A woman was pregnant with her second baby in 2003. She gave birth to her first baby in 1997 and all went well. She saw the same obstetrician regularly for her pre-natal check-ups. He found that she was suffering from gestational diabetes during her second pregnancy. He notified her that her baby may be bigger than her first baby.
A New York Injury Lawyer said this was the second pregnancy, the doctor had already established that the woman’s pelvis was sufficient and adequate to allow her to give birth normally. As the woman was delivering her second baby, she was lying flat on the delivery table and her legs were spread apart with her heels hitched onto the stirrups, the woman’s pelvis broke. The bones where the two halves of her pelvis met were relaxed by the hormones of childbirth but the doctor performed a hyper flexion-abduction maneuver after she was given an epidural. She delivered her baby vaginally but after the child’s birth, the mother was rushed for surgery in the same hospital to repair her fractured pelvis with plates and screws. The mother sued the hospital and her obstetrician for medical malpractice for the injury she herself sustained in the course of her delivery and childbirth.
She maintains that her pelvis would not have fractured if the doctor had done his job (medical malpractice) and determined the baby’s delivery weight. The baby was huge because of her gestational diabetes and the mother’s pelvis would not have fractured if the baby were delivered via a cesarean section.
The defendant obstetrician and hospital moved for a summary judgment alleging that the break in the woman’s pelvis was due to the softening of the bones when the hormones of pregnancy work to loosen the joints to allow the pelvis to spread and allow the fetus to pass through the birth canal. They disclaim any departure from commonly accepted medical practice. They also cite the timely surgical intervention to repair the woman’s broken pelvis.
A Westchester County Personal Injury Lawyer said the trial court granted the summary judgment in favor of the defendant hospital and obstetrician. This is because the woman failed to submit her opposition to the motion for summary judgment. The woman appealed the dismissal of her cause of action but the Court of Appeals upheld the granting of the motion for summary judgment and the dismissal of the medical malpractice cause of action she had filed.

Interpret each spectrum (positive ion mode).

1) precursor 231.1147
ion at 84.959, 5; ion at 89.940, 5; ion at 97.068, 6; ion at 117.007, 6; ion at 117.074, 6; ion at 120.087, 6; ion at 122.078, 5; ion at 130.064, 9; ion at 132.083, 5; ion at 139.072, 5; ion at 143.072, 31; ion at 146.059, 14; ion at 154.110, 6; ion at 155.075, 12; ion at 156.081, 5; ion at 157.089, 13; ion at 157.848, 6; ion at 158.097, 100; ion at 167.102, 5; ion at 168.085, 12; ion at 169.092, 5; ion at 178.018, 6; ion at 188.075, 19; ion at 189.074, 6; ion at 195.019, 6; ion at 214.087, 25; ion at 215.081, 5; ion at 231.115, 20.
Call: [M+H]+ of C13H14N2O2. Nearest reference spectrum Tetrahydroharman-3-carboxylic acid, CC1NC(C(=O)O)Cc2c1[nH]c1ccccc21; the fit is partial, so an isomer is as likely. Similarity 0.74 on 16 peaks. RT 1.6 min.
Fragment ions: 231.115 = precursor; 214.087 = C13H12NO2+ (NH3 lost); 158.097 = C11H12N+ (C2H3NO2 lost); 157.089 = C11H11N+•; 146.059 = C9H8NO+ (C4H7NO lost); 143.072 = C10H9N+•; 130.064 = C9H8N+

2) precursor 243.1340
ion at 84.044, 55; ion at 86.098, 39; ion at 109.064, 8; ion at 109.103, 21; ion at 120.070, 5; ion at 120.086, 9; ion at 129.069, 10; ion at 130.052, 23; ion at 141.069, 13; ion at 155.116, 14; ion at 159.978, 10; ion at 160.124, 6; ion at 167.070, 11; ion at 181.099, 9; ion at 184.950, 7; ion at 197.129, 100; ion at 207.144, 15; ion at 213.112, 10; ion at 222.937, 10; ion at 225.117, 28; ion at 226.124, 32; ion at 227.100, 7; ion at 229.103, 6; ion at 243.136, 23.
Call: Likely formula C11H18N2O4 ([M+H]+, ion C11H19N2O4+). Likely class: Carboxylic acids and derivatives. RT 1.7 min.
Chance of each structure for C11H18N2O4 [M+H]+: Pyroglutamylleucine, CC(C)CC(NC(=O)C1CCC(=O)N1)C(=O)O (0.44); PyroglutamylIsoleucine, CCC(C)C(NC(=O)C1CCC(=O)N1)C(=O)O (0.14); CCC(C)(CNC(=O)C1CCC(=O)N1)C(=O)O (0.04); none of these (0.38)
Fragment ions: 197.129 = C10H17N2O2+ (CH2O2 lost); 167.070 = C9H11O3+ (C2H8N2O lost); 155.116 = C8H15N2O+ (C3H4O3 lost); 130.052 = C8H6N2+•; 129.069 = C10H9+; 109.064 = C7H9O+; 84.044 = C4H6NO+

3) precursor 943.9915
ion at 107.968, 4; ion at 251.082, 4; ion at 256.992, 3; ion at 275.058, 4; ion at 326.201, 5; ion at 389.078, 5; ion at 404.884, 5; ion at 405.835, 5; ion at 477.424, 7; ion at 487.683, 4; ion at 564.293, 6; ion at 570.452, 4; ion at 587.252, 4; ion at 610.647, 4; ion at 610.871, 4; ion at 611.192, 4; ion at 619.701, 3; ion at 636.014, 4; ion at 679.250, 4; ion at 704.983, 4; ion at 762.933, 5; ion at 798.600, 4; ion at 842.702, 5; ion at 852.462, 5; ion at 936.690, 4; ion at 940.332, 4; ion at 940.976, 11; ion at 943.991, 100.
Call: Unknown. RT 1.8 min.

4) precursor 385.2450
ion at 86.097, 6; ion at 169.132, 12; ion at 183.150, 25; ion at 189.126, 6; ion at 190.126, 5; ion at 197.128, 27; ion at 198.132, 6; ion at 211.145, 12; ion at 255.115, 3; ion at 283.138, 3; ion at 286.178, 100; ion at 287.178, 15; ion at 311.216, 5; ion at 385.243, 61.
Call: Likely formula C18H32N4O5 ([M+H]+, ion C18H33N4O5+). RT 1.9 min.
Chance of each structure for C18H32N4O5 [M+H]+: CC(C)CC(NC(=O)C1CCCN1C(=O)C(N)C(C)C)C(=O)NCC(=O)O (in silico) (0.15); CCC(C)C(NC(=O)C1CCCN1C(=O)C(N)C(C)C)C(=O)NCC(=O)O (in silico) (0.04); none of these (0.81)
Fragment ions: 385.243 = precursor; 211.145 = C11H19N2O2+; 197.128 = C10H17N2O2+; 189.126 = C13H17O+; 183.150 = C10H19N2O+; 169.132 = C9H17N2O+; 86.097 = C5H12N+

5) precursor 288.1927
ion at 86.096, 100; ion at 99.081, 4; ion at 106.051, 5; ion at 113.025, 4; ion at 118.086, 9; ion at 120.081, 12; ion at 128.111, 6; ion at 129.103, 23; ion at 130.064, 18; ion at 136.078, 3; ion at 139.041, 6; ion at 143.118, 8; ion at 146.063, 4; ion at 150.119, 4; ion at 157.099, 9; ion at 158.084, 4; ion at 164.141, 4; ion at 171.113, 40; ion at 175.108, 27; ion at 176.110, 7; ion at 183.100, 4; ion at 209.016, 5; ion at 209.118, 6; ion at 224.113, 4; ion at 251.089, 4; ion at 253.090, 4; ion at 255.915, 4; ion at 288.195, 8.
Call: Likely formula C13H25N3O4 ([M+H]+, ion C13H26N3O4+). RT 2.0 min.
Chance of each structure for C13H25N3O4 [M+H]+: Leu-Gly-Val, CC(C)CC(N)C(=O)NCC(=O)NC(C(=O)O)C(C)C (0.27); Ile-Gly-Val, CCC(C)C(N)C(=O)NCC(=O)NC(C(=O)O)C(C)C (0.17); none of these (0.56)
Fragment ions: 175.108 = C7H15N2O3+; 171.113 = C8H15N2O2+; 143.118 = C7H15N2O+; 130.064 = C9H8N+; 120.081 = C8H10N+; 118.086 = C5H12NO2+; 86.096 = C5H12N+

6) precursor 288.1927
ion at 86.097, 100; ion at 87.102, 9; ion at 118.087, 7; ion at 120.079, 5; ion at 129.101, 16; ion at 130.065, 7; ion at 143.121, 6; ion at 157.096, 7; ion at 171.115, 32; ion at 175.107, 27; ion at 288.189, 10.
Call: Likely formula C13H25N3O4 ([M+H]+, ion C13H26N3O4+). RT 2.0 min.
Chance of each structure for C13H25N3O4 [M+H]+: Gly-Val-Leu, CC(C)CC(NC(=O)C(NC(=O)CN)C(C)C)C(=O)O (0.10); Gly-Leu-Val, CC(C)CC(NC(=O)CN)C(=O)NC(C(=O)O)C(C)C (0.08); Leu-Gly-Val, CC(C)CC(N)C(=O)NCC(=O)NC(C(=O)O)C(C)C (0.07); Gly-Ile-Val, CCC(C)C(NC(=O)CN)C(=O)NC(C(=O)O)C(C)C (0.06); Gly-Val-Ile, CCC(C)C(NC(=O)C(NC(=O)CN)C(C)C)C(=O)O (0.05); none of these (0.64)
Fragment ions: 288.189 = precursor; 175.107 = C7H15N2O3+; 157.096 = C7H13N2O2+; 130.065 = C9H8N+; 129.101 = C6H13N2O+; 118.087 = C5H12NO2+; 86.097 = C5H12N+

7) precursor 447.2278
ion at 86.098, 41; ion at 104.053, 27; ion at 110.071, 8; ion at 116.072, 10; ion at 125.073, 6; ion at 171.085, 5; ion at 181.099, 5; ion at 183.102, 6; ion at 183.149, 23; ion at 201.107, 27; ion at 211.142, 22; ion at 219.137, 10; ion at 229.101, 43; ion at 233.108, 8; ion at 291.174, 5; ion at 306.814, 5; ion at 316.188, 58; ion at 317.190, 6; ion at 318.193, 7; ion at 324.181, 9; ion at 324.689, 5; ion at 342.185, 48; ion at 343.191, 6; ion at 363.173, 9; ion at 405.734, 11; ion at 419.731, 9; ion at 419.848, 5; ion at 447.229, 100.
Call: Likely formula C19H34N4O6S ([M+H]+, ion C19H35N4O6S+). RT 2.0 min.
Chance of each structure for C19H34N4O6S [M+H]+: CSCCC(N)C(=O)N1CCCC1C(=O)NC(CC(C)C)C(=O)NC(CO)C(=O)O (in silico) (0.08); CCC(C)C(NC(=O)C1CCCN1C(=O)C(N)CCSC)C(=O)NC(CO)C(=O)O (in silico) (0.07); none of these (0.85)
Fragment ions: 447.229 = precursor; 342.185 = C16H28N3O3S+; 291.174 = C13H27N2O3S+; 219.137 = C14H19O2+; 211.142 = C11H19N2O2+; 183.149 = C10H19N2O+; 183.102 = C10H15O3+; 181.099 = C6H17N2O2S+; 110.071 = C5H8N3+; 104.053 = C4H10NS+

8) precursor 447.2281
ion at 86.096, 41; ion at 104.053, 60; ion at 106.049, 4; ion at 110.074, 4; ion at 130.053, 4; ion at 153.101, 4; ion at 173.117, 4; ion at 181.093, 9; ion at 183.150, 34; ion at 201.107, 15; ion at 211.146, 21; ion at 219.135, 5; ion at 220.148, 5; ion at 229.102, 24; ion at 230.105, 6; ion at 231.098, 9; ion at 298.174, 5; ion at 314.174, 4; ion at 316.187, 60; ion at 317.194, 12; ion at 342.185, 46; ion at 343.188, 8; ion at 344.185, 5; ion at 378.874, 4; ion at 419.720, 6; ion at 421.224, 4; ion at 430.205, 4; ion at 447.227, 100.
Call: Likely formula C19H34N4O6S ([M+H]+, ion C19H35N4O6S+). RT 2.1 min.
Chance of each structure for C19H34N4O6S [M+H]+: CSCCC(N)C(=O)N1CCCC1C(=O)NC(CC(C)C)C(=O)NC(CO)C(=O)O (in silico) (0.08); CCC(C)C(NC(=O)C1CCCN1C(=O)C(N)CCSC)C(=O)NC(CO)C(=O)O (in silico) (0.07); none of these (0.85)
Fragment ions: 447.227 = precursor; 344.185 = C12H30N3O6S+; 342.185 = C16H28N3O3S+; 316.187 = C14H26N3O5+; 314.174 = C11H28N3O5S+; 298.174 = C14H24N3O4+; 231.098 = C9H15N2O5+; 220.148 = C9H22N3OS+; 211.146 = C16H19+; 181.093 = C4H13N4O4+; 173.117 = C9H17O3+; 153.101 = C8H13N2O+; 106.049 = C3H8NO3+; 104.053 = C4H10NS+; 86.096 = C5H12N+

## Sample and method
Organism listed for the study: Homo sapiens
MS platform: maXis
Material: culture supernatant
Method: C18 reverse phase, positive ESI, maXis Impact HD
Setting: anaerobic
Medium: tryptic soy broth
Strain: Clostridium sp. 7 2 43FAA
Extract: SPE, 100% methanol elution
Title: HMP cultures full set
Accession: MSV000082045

The woman then asked that she be allowed to re-litigate the motion. She cites that she had fired her lawyer who did not get along with the expert and this was the reason why she was unable to present the expert’s affidavit and deposition testimony. The trial court allowed the woman to re-open the issue of the motion for summary judgment.
The expert provided by the woman opined that the epidural given to the woman was unusually dense: the epidural should only block the sensation of pain but would not render her numb or insensitive to any other sensation. The expert asserts that force was used on the woman’s legs to allow her hips and pelvis to spread more so that the big fetus could be delivered. The expert also noted that the woman was not given an episiotomy ( a cut that would enable the head of the fetus to slip through the vaginal canal more easily). The expert also noted that the obstetrician left his patient to the care of a resident and that these were departures from commonly accepted medical practices.
After having heard all the deposition testimonies and all the opinions of the experts from both sides, the court decided to reinstate the complaint for medical malpractice. The hospital and the obstetrician appealed the reinstatement of the medical malpractice complaint.
The only issues before the court are: whether or not the trial court properly reinstated the complaint for medical malpractice; and whether or not there are still material issues of fact that need to be tried before a jury.
The Court upheld the trial court’s reinstatement of the complaint for medical malpractice. The Court also found that there are issues of fact that need to be tried. The case is set down for pretrial conference.
Did you suffer bodily injury as childbirth or delivery like this woman? Are you wondering if you have sustained a legal injury that can be subject of a case for damages? Call Stephen Bikis and Associates and ask to speak to any of their New York City Birth Injury Lawyers. Their New York Birth Injury attorneys are ready to listen to your story and render an opinion as to the viability of filing a medical malpractice suit. Their NYC Birth Injury attorneys can advice you as to your legal options. Their NY Birth injury lawyers can also represent you in settlement proceedings as well as in trial. Call Stephen Bilkis and Associates today.